Grand Prairie Homecoming Queen Shares Her Crown with Bullied Classmate

Two friends at a North Texas high school vowed to make up for their classmates' cruel prank by awarding the Grand Prairie High School homecoming crown to one of their best friends.

Lillian Skinner, 17, is described by friends as "just an amazing girl" and "one of the nicest people I've ever met."


But Skinner's sweet and innocent nature also made her the target of a recent prank in which some unnamed girls told her she had been nominated for the homecoming court alongside her longtime best friends, Alvarez and Naomi Martinez, also a GPHS senior.

After learning of the prank, Alvarez and Martinez, who have been friends with Skinner since 7th grade choir, hatched a plan to pass their crown to Skinner should either of them be named homecoming queen.

"We promised each other and we were like, 'No matter what, no backing down. If one of us wins we're giving Lillian the crown,'" Martinez said.



Why dentists are speaking out about the plastic beads in your toothpaste

By Abby PhillipThe tiny plastic beads found in many popular toothpaste brands are approved by regulators, but dentists are becoming increasingly alarmed that the beads could cause more dental hygiene problems than they solve.

Polyethylene plastic beads became all the rage in personal care products -- including toothpastes, face washes and body scrubs -- a few years ago. And the Food and Drug Administration says they're safe.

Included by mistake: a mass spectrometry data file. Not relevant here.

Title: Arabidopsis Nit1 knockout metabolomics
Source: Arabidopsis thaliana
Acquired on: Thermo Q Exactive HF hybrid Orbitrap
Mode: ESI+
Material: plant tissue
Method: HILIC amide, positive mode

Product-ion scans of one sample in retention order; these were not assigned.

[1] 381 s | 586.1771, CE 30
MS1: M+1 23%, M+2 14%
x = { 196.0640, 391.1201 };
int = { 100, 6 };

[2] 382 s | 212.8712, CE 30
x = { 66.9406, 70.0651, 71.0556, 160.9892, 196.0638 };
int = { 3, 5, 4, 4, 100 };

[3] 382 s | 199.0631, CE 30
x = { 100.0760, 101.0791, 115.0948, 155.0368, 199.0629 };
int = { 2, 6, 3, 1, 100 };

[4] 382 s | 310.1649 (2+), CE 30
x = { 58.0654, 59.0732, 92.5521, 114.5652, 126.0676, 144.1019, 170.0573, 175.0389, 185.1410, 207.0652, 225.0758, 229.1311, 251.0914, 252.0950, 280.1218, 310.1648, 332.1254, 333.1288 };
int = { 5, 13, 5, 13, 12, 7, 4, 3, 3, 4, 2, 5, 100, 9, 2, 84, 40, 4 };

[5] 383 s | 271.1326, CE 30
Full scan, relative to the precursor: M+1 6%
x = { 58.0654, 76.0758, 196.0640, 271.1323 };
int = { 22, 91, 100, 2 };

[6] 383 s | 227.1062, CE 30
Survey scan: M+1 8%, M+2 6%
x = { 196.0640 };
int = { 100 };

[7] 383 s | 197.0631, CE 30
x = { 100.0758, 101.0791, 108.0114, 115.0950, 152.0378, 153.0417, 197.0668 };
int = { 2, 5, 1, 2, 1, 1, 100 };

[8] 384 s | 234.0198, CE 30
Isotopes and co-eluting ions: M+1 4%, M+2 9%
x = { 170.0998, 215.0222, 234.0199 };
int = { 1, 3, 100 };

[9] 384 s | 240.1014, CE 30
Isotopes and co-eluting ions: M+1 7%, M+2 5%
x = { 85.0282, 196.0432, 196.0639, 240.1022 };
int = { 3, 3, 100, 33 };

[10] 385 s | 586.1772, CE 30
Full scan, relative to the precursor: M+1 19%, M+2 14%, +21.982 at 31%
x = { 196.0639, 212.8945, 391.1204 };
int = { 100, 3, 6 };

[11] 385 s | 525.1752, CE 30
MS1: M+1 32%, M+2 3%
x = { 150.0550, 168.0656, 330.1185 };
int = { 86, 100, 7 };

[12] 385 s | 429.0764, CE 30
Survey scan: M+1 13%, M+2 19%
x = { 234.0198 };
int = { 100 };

But the beads do not disintegrate and are not biodegradable, and dentists are concerned that they're getting suck in the tiny crevices of teeth.

"They’ll trap bacteria in the gums which leads to gingivitis, and over time that infection moves from the gum into the bone that holds your teeth, and that becomes periodontal disease," dentist Justin Phillip said, according to Phoenix ABC affiliate KNXV. "Periodontal disease is scary.”

The beads are similar to the slightly larger exfoliating beads the Illinois legislature banned this year because the products can't be sifted out of the water supply and can end up in large bodies of water, where they can harm marine life.


This is Stunning: Greenland's Black Snow

By Eric Holthaus
Jason Box knows ice. That’s why what’s happened this year concerns him so much.

Box just returned from a trip to Greenland. Right now, the ice there is … black:

The ice in Greenland this year isn’t just a little dark—it’s record-setting dark. Box says he’s never seen anything like it. I spoke to Box by phone earlier this month, just days after he returned from his summer field research campaign.

“I was just stunned, really,” Box told me.

The photos he took this summer in Greenland are frightening. But their implications are even more so. Just like black cars are hotter to the touch than white ones on sunny summer days, dark ice melts much more quickly.

As a member of the Geological Survey of Denmark and Greenland, Box travels to Greenland from his home in Copenhagen to track down the source of the soot that’s speeding up the glaciers’ disappearance. He aptly calls his crowdfunded scientific survey Dark Snow.